Microsoft to offer important, free updates to improve Windows security


Thursday, October 9th 2003, 12:00 am
By: News On 6


WASHINGTON (AP) _ Stung by criticism over lax software security, Microsoft Corp. disclosed plans Thursday to update its flagship Windows operating systems early in 2004 to make consumers less vulnerable to hackers.

Microsoft said the changes, announced by chief executive Steve Ballmer during a trade conference in New Orleans, will be offered free in the next ``service pack'' update to users of Windows XP and Windows Server 2003 software, the company's latest versions for consumers and businesses.

The announcement was aimed at calming Microsoft customers increasingly irritated by the ease with which hackers and others have broken into Windows computers. Adequately protecting an average personal computer can take far more time than many customers are willing to spend.

Microsoft promised to improve the way in which Windows manages computer memory to protect users against commonly exploited software flaws known as buffer overruns, which can trick Windows into accepting dangerous commands. Some of the most damaging attacks in recent months fall under this category.

The company promised to improve its built-in firewall feature, which has drawn criticism in the past because it was not especially strong and was routinely turned off in new copies of Windows. The update will automatically turn on the updated firewall and enable companies to centrally manage each computer's protective settings.

``Our goal is simple,'' Ballmer said. ``Get our customers secure and keep them secure. Our commitment is to protect our customers from the growing wave of criminal attacks.''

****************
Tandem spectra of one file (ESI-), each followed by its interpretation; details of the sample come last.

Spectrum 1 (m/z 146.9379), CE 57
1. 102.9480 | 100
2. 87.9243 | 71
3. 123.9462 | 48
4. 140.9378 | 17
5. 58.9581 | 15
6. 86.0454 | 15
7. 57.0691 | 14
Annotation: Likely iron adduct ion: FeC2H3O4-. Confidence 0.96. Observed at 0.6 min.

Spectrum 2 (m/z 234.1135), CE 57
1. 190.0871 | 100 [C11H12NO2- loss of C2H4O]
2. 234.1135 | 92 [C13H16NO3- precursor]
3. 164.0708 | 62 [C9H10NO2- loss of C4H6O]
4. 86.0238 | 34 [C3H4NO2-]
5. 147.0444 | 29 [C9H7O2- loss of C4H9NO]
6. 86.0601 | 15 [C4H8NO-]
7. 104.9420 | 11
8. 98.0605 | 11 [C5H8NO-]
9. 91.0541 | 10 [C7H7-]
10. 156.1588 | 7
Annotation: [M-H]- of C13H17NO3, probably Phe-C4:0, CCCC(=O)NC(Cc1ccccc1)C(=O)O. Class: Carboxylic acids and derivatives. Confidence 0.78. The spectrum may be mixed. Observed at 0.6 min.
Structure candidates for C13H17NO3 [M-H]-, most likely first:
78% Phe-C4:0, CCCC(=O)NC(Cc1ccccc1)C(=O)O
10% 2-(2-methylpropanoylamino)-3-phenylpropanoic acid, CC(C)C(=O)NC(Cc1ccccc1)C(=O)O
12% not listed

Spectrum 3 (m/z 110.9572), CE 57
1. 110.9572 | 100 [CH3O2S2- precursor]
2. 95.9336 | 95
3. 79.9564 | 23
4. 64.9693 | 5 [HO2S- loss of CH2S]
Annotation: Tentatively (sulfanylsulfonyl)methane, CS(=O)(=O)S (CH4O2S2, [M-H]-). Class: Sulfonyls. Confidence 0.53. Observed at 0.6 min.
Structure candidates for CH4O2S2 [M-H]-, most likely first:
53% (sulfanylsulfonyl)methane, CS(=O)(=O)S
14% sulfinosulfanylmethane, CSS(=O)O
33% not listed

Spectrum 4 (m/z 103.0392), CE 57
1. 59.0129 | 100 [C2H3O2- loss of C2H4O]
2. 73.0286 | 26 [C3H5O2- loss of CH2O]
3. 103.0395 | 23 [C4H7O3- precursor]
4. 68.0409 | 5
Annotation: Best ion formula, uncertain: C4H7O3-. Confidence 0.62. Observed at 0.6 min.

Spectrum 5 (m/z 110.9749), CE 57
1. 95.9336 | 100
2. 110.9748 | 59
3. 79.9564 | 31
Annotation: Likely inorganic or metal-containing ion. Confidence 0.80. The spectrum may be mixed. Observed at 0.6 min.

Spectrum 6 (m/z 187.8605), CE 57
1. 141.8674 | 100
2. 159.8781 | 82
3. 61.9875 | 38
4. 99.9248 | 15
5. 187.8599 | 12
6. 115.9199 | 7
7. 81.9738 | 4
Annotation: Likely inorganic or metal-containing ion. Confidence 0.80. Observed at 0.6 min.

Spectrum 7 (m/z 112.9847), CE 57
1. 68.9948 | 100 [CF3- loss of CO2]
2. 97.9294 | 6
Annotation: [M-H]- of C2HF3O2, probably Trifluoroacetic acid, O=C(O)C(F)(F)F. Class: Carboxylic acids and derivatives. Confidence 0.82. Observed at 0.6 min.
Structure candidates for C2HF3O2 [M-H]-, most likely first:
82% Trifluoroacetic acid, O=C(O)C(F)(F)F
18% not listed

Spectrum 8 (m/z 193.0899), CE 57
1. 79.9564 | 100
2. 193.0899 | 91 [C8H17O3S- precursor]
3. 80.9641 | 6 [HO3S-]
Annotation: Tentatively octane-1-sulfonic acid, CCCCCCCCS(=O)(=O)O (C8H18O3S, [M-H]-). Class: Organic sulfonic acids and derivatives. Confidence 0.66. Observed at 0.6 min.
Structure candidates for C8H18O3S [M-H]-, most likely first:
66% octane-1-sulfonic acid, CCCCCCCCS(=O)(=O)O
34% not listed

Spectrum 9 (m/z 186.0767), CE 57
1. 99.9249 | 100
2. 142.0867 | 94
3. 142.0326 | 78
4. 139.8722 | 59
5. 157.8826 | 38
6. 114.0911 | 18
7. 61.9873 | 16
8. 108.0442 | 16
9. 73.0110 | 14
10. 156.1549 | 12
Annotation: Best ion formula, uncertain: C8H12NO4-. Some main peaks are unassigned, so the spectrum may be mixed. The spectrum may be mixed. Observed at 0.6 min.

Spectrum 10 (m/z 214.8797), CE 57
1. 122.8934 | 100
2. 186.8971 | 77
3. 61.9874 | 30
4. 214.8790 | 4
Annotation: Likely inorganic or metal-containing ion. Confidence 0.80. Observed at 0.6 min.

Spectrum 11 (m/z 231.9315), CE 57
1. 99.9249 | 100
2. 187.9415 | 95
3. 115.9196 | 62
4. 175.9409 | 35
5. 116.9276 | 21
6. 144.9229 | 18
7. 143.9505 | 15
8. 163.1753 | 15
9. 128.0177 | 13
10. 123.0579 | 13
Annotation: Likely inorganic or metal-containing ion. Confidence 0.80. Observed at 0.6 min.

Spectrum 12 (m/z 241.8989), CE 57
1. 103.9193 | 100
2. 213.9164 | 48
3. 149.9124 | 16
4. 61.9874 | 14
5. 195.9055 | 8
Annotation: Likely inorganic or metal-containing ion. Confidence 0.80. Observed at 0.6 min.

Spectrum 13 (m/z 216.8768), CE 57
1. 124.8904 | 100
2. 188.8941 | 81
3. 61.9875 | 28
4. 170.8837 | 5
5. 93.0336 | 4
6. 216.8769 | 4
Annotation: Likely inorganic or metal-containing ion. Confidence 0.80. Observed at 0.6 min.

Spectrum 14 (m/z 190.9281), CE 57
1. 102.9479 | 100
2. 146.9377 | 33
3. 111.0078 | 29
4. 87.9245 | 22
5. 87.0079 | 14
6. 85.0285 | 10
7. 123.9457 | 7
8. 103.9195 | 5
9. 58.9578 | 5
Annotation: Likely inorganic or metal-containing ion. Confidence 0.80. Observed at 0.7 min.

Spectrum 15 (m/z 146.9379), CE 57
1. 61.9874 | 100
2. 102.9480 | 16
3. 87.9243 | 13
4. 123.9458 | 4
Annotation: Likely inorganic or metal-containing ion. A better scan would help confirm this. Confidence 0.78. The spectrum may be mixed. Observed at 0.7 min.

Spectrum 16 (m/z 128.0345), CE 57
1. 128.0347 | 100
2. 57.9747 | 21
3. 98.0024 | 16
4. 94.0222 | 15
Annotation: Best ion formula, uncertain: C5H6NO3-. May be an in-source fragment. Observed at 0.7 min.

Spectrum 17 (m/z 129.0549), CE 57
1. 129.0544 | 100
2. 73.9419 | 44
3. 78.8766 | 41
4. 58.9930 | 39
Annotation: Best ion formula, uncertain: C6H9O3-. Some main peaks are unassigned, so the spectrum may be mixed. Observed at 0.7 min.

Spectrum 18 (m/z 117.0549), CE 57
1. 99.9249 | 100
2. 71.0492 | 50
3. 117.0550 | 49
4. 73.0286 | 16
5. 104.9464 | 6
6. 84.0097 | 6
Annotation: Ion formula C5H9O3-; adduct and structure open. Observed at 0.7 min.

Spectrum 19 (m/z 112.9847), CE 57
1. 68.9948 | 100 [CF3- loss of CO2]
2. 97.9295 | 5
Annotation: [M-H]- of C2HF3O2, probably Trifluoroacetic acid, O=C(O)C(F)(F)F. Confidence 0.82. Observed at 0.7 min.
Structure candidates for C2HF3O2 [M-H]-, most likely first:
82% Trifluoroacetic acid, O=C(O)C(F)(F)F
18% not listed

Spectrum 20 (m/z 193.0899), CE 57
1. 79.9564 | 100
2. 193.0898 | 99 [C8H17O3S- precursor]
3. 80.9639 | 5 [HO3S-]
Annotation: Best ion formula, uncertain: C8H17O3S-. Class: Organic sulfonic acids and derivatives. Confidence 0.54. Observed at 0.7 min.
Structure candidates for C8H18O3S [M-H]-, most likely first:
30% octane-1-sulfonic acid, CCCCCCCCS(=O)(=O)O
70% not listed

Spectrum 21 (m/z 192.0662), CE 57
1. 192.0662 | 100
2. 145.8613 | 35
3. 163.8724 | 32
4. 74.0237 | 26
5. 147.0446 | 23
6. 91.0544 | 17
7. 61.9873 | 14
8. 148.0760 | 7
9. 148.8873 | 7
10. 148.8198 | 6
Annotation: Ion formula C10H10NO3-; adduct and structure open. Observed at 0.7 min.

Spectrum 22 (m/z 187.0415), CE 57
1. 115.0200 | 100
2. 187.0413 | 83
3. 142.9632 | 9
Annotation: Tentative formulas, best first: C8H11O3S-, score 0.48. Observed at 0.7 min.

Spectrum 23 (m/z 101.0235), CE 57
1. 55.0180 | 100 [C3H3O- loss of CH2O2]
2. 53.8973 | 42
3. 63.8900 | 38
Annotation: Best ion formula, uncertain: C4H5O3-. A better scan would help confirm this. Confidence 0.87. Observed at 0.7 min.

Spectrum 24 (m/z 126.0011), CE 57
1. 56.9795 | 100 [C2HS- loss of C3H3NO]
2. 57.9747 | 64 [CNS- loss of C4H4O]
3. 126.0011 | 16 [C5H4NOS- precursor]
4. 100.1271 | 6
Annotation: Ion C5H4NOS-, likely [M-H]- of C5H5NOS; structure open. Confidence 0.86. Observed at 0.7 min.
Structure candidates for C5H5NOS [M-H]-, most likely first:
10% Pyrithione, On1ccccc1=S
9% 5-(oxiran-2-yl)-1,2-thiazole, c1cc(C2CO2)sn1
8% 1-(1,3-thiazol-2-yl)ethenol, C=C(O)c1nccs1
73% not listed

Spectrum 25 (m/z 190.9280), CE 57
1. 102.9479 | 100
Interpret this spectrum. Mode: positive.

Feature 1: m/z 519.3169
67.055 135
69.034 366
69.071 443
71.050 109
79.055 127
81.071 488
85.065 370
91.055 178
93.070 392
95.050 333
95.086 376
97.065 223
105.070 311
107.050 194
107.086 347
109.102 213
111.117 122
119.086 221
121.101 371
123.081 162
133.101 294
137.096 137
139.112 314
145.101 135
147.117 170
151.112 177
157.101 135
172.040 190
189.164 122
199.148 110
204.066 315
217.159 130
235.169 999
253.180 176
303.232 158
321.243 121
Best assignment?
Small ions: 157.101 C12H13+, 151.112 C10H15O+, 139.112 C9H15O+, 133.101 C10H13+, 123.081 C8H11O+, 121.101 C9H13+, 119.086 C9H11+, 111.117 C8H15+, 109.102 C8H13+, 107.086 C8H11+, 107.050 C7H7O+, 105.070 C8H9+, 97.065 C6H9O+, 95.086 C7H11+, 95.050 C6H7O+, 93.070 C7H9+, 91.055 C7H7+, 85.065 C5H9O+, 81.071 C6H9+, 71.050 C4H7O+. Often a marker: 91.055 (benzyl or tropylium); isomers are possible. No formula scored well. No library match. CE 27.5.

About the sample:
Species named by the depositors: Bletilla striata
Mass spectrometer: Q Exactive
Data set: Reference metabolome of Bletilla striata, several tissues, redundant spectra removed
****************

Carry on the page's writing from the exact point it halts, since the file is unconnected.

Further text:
The changes were designed to improve security even for customers who fail to diligently apply the dozens of repairing software ``patches'' Microsoft offers each year.

For example, even computer users who did not install a protective patch for the ``Blaster'' virus this summer would have been protected if they had known to turn on Windows' built-in firewall, said Mike Nash, a vice president for Microsoft's security business unit.

``We can have a shield in place where we can make sure the customer is immune,'' Nash said.

Critics have said Microsoft releases far too many patches, which frustrate employees responsible for installing them on hundreds of computers throughout companies and which can interfere with other programs already installed.

``Microsoft treats security problems like public-relations problems,'' said Bruce Schneier, the chief technology officer for Counterpane Internet Security Inc. and a frequent critic of the company. ``I hate to be cynical about this but every time Microsoft announces these things, it never gets better.''

Microsoft promised to begin distributing these repairing patches monthly, rather than weekly, and making the patches easier to install and to remove when they conflict with existing software. The company said it still would rush out an emergency patch midmonth if it determines hackers were actively breaking into computers using a software flaw it could repair immediately.

It also promised a new Web site for consumers that will determine when patches need to be installed for all other Microsoft products.